Check out their online cookbook for an example of 2 scripts talking to each other over TCP/IP in 25 lines (including a minimal GUI):

Most other languages are traditional fare with special libraries added on to generate XML/RPC/SOAP -- the language is divorced from the data, its format and the transport mechanism. REBOL's value prop is that it unifies code and data in a human-readable format across all networked platforms.

I'm Brian Fellow!
Saturday, September 27, 2003

Thanks for the responses so far.

I'm actually working on an distributed app that has several distinct workflow components and the workflow has to be configured by users. I think I vaguely remeber someone on this board talking about message based programming and they described it as having a post office type core with various independent modules that register their interest in a type of message. If that message arrives, then the post office forwards it to the interested modules.

Is that message based programming? It sounds interesting but I want to know more details.

Saturday, September 27, 2003

You are thinking of Blackboards. See p 165 of the pragmattic programmer. Examples they give are JavaSpaces and T Spaces.

Message based programming languages include SmallTalk and Objective C, but NOT C++.

Dennis Atkins
Saturday, September 27, 2003

Read up on Smalltalk !

James Ladd
Monday, September 29, 2003

AFAIK the main difference is where you store the state of an ongoing operation. In an RPC world state is kept on the server. I call you and some time in the future that call will return. In the OOP paradigm there is the added layer that says all the data you pass around are instances of classes that the whole processing infrastructure shares.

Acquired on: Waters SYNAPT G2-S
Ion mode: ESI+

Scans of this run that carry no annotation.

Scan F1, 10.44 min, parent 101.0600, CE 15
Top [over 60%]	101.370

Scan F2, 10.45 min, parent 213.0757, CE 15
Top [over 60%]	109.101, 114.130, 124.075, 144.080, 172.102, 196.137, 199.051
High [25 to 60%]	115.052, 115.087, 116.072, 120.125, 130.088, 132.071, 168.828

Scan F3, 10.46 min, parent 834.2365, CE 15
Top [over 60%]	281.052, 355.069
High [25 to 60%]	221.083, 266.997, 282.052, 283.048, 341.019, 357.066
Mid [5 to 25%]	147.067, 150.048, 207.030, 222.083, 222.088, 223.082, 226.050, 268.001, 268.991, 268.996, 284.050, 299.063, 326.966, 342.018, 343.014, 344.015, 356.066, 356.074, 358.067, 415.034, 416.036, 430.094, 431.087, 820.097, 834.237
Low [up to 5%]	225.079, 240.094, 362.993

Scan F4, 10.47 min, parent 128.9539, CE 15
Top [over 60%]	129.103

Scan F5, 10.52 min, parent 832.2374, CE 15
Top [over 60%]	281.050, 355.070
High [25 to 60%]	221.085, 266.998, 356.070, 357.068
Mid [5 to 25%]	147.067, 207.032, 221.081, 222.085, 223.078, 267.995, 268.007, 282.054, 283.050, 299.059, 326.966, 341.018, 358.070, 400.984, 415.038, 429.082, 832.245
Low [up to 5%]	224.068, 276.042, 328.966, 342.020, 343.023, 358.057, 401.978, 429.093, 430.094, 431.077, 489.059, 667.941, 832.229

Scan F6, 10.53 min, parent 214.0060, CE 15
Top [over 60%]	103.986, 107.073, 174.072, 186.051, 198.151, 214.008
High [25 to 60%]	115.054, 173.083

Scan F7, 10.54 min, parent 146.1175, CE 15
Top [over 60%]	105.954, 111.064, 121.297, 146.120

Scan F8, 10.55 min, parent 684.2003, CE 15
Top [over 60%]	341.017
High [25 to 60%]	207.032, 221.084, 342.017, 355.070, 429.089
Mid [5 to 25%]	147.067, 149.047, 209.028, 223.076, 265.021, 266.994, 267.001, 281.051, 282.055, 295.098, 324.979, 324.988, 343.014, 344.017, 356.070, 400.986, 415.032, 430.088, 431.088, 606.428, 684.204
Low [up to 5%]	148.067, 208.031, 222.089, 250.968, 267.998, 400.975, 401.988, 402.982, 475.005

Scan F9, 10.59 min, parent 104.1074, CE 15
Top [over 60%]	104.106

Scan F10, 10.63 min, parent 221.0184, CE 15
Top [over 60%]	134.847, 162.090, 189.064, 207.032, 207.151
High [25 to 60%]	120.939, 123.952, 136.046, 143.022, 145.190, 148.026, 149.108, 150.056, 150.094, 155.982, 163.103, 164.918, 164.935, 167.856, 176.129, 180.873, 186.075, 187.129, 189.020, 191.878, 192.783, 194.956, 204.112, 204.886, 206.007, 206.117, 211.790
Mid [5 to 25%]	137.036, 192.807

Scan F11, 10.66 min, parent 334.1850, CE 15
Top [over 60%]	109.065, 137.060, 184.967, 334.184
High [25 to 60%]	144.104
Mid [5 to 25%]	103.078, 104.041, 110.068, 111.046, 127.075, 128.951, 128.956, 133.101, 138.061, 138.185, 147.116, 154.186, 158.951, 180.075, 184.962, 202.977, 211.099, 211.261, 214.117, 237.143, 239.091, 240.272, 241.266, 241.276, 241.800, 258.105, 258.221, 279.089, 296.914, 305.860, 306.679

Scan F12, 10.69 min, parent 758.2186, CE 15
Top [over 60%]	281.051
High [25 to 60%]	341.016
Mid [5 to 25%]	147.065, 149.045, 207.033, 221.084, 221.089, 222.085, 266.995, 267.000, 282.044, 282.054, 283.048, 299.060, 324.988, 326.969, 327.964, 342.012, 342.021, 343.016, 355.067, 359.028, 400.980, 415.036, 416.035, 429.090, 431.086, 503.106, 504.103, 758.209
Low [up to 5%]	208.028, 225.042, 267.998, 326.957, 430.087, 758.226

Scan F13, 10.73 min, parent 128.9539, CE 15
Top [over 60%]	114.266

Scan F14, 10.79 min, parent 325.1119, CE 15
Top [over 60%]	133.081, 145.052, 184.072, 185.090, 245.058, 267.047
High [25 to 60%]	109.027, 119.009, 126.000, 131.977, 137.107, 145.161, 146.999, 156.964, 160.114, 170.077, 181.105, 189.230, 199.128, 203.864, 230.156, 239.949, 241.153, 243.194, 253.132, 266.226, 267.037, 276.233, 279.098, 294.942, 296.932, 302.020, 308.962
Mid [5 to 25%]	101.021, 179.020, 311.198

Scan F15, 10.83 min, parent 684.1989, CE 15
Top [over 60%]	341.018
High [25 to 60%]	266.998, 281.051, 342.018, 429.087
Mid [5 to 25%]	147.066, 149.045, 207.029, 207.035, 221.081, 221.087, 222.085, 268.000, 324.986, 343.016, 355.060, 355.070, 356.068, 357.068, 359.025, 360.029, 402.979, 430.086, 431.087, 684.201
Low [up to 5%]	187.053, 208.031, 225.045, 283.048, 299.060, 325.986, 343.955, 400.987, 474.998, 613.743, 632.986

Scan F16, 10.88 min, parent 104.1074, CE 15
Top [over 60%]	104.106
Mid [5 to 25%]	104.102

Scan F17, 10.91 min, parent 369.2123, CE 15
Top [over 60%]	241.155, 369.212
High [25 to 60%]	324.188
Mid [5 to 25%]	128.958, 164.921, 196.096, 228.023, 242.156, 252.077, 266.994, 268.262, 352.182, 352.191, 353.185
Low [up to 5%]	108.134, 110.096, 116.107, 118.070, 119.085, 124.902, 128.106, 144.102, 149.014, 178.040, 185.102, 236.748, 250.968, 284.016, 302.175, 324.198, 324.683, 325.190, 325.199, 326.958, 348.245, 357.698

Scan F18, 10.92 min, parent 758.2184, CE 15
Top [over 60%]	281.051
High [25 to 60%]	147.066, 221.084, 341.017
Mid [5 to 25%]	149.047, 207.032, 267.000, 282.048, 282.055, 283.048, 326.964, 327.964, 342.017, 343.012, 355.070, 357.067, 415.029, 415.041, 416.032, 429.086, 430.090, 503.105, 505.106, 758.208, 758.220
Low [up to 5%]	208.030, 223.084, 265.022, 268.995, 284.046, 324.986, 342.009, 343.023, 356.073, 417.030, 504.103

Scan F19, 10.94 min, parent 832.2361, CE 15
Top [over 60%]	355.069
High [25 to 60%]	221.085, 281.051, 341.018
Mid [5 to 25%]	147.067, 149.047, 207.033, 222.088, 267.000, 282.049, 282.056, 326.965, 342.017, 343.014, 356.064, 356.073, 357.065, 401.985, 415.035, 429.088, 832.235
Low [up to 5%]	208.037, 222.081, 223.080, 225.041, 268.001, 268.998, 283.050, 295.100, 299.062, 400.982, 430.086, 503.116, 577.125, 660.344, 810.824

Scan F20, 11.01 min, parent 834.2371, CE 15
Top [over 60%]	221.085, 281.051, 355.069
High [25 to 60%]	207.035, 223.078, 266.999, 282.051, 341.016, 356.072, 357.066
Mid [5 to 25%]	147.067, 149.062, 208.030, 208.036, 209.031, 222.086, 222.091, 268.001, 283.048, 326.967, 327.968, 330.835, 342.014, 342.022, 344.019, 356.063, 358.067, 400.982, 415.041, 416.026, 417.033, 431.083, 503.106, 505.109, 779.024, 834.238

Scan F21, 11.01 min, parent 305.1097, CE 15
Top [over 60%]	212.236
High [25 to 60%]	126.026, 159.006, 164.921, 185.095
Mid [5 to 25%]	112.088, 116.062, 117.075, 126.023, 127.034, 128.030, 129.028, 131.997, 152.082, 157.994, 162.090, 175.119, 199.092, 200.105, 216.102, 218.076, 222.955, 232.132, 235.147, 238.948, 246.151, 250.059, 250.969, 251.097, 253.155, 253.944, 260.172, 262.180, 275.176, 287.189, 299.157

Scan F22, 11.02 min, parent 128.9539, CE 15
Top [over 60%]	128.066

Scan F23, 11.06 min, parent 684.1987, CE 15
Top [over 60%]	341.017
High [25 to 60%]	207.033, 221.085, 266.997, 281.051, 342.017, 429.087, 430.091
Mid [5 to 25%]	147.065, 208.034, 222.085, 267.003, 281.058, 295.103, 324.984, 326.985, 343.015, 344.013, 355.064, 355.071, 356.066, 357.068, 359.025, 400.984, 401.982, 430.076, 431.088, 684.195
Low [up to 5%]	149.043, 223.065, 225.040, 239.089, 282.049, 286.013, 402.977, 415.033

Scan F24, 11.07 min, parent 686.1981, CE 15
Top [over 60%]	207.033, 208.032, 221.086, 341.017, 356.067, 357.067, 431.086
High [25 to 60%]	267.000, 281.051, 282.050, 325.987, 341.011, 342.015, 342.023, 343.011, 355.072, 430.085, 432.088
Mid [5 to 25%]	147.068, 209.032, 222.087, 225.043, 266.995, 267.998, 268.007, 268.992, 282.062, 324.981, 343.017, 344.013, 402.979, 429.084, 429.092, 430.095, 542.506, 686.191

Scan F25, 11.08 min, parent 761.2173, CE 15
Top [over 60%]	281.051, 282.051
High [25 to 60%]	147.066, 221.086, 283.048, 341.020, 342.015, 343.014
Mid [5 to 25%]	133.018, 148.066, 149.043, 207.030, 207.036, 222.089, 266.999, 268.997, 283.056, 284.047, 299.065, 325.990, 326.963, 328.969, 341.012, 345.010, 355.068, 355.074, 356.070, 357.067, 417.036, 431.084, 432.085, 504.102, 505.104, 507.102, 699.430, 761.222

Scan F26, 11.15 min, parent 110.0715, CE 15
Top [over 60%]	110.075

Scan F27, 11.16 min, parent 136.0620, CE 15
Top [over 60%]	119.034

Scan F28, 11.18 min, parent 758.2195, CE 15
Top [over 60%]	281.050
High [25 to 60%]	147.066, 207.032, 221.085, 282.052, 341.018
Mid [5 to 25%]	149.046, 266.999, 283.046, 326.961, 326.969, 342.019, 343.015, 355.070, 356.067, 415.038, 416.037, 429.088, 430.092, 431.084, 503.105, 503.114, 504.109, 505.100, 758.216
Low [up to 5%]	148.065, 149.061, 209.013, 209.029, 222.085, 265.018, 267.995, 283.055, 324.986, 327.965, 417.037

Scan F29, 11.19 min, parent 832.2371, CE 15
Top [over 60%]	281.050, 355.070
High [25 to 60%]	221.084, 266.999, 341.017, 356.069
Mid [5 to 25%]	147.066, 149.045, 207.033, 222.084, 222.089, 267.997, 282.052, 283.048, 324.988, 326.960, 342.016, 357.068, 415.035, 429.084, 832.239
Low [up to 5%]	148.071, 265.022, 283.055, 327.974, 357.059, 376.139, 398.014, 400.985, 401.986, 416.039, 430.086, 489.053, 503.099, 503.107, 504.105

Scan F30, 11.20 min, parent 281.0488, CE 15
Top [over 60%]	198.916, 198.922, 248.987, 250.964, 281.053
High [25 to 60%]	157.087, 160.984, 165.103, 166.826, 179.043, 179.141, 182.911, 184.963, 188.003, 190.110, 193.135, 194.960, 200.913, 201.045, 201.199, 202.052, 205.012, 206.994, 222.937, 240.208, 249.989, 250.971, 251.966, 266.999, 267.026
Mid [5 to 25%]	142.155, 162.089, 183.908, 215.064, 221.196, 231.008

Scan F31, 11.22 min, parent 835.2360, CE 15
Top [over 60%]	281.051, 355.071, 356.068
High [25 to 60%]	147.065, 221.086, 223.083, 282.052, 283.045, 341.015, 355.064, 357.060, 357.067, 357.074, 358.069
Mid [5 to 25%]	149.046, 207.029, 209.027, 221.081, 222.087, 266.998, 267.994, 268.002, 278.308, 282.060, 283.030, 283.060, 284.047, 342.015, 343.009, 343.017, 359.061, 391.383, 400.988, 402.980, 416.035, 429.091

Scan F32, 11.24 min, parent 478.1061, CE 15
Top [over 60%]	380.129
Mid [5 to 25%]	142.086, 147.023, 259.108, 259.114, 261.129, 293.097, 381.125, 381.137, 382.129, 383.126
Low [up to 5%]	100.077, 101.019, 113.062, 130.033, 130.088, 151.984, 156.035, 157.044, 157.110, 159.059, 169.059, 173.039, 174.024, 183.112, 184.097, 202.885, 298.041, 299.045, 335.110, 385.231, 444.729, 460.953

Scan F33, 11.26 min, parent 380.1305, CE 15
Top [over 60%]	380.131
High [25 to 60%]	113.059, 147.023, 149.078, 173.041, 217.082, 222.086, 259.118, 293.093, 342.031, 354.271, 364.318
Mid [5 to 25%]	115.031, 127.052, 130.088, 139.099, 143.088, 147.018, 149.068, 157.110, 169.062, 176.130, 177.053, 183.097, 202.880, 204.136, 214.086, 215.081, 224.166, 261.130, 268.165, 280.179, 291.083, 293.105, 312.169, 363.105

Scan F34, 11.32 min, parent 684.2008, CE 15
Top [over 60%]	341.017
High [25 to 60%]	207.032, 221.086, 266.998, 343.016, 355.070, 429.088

In message oriented architectures chuncks of data are passed around thruogh the distributed system. Each processing node does "something" and forwards, just depending on the state that is kept inside the message (or its wrapper). There is no "call" that needs to "return". Furthermore, there is no need to share a common semantics for the data through a common class system, and each node can map the data onto a class as it sees fit.
Message oriented systems are currently "en vogue" for large, high latency,  loosly coupled systems. Less binding is needed at both design time (different participants in the distributed system need less interaction agreements) and at runtime (system can change dramatically (in theory) during operation without interupting ongoing message processing).

Just me (Sir to you)
Monday, September 29, 2003

Do you mean something like this?

VoIP Monkey
Monday, September 29, 2003

Never heard of it but at first glance, no.
Seems to depend on shared class hierarchy between the nodes.
Think of it as the difference between an object persistance framework and a relational database. In the former each program employing persisted objects shares the classes to which the objets belong. With an RDB each program using the data can freely map data onto object class instances as it sees fit. You will not see the differences in small systems, but they become crucial when you move to large setups.

Just me (Sir to you)
Tuesday, September 30, 2003

Might seems like you're looking at something like Tibco, IBM Message Queue's or Microsofts' BizTalk server...?

Jilles Oldenbeuving
Tuesday, September 30, 2003